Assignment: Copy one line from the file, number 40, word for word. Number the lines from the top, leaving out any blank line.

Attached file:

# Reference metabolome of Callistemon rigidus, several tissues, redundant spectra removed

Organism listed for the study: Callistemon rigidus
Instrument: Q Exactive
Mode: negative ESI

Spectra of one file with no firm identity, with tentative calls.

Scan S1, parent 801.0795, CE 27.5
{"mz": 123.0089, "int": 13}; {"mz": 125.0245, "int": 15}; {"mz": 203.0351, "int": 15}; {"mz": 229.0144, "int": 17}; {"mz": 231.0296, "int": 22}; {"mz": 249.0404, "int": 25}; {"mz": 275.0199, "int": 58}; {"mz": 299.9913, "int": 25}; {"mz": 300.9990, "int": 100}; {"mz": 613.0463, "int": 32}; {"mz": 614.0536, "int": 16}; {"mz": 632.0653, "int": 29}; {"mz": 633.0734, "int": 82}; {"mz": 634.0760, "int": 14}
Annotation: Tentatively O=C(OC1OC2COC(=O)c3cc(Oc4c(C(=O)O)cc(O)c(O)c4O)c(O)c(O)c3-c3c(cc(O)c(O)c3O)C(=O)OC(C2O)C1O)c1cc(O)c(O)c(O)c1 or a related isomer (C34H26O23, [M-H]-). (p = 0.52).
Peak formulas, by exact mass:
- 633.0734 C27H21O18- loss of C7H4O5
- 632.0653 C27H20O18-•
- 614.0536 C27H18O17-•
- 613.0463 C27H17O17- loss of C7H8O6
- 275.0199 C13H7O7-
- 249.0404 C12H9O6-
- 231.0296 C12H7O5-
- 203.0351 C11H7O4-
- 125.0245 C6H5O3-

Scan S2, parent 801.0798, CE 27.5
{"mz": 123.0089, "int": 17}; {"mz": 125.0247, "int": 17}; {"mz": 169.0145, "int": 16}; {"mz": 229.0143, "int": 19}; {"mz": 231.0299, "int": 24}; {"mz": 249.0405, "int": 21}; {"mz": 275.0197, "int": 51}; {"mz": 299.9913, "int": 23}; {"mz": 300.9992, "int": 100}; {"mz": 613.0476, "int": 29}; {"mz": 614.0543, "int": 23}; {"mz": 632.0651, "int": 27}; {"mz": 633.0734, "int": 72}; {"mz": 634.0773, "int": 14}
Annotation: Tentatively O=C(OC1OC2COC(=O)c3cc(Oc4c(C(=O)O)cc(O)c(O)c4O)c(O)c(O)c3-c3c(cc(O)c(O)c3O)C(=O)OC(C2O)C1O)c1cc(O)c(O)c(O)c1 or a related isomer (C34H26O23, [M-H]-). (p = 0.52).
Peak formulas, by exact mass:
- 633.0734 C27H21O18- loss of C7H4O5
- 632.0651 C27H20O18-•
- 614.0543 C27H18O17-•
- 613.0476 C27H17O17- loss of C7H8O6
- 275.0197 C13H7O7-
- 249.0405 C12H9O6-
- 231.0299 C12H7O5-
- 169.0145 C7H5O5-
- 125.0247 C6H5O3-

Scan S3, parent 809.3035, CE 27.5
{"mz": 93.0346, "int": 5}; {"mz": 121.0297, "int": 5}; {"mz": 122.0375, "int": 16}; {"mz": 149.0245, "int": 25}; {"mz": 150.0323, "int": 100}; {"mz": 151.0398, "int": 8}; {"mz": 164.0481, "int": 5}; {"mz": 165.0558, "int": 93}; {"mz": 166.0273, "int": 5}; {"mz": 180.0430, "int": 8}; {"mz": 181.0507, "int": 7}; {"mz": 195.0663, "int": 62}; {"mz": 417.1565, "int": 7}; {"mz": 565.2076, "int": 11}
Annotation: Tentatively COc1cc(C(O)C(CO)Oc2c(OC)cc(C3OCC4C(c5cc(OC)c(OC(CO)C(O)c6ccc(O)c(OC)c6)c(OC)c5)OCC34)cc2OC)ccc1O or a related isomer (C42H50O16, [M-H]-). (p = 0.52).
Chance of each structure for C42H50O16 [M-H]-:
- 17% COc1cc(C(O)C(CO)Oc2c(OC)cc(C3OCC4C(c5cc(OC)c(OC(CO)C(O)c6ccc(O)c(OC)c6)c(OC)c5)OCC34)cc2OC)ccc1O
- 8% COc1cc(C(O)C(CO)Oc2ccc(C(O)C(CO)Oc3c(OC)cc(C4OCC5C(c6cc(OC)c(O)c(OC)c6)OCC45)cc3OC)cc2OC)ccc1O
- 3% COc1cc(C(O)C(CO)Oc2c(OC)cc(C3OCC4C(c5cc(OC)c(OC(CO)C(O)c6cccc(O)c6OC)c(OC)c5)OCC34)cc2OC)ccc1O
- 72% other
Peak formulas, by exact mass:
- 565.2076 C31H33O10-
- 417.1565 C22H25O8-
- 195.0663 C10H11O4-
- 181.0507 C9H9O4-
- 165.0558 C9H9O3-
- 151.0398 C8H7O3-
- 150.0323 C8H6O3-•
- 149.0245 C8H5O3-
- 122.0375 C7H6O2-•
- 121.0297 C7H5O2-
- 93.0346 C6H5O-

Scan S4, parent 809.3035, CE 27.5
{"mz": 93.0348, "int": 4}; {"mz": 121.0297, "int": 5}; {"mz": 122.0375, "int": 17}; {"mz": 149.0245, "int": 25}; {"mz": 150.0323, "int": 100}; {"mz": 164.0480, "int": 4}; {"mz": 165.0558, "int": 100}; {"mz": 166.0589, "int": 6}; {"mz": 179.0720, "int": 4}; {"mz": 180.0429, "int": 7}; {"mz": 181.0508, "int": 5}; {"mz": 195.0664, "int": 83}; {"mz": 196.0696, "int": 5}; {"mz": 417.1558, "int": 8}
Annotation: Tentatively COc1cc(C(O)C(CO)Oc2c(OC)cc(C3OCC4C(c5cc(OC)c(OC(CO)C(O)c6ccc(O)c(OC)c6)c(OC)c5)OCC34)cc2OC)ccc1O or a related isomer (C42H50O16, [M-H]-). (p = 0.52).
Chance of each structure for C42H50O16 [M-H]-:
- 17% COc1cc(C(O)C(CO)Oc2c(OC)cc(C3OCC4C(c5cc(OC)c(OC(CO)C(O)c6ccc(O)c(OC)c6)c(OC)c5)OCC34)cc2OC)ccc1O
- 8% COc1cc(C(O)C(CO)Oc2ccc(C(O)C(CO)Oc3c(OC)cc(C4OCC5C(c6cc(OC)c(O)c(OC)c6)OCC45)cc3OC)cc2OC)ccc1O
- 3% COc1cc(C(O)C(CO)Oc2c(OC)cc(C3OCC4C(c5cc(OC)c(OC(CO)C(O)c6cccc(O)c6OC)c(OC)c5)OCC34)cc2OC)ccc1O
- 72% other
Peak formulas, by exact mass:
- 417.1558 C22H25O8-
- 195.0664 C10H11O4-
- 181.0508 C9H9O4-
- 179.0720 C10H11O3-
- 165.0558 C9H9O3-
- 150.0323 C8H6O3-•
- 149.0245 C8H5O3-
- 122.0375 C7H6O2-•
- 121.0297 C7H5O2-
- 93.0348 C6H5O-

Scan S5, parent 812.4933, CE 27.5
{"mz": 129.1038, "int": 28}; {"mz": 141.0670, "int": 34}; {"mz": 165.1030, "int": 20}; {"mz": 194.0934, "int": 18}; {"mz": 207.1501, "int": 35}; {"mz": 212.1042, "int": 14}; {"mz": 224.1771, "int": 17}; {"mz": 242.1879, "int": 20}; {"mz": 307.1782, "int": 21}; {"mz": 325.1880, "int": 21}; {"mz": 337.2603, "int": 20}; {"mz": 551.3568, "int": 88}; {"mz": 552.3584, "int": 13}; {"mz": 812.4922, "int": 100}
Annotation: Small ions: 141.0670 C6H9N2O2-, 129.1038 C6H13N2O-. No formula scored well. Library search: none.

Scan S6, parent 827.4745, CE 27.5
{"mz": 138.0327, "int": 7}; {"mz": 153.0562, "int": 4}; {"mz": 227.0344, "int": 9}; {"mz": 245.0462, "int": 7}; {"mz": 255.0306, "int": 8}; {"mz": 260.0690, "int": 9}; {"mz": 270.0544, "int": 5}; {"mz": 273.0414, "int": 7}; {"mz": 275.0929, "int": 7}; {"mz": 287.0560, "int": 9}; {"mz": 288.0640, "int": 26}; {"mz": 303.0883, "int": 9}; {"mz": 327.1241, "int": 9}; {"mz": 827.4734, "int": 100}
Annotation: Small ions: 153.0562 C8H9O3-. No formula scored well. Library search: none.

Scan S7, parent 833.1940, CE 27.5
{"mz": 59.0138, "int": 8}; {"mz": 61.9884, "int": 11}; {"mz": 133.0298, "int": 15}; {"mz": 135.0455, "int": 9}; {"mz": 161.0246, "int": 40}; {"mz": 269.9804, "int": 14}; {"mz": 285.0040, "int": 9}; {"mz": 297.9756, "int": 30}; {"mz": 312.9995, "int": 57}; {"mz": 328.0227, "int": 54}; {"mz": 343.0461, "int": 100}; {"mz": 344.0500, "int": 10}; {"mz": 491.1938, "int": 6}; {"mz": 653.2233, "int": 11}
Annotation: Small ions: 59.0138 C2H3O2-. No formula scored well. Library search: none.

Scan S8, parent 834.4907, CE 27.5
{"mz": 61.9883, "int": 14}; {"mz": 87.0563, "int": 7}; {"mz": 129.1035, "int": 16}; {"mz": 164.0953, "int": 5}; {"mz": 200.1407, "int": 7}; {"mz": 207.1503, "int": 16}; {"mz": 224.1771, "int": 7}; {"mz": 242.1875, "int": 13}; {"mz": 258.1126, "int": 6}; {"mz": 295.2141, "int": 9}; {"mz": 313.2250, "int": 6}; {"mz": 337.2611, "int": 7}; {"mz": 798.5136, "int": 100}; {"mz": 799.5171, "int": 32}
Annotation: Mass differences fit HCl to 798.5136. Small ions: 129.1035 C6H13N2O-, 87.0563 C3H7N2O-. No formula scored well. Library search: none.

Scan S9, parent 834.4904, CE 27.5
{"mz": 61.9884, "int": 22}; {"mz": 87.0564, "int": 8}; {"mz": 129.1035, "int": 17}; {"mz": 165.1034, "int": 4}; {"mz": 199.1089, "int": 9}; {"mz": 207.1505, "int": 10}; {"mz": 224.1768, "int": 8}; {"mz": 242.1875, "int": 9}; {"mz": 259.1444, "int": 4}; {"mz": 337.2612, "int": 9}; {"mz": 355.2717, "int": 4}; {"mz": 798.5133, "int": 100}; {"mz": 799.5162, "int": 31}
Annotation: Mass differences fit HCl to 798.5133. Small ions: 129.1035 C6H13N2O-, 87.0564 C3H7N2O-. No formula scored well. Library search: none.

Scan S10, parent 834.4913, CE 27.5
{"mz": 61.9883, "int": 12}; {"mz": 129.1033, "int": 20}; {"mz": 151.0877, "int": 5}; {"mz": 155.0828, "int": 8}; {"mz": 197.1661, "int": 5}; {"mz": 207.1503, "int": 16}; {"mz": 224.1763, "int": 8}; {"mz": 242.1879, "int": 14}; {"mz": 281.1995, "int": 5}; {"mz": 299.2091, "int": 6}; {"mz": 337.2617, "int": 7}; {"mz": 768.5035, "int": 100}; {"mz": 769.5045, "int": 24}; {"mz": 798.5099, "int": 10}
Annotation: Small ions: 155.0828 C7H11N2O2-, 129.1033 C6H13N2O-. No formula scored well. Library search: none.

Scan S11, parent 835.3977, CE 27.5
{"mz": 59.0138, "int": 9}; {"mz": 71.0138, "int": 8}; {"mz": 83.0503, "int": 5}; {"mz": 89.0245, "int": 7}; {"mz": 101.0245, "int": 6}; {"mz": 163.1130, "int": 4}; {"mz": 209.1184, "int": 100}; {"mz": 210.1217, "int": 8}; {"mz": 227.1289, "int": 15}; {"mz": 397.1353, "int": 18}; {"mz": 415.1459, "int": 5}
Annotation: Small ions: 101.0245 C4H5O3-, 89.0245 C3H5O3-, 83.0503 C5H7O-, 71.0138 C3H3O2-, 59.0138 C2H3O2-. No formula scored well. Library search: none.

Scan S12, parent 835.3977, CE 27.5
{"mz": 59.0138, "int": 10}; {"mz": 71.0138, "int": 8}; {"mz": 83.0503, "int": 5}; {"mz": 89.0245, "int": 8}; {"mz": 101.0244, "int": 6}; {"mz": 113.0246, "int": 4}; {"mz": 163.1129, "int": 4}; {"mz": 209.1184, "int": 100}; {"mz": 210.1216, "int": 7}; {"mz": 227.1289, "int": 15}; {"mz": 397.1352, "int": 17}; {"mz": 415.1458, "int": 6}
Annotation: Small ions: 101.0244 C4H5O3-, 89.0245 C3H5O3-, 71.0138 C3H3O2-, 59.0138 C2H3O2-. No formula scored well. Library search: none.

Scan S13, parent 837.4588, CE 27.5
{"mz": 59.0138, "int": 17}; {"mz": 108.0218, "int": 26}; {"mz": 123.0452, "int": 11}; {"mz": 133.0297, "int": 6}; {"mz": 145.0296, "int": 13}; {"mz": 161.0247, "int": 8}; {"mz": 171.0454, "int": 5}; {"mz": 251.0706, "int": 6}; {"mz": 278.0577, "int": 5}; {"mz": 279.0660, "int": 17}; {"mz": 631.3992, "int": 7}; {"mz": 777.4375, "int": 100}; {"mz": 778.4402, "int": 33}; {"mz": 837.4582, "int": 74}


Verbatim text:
Peak formulas, by exact mass: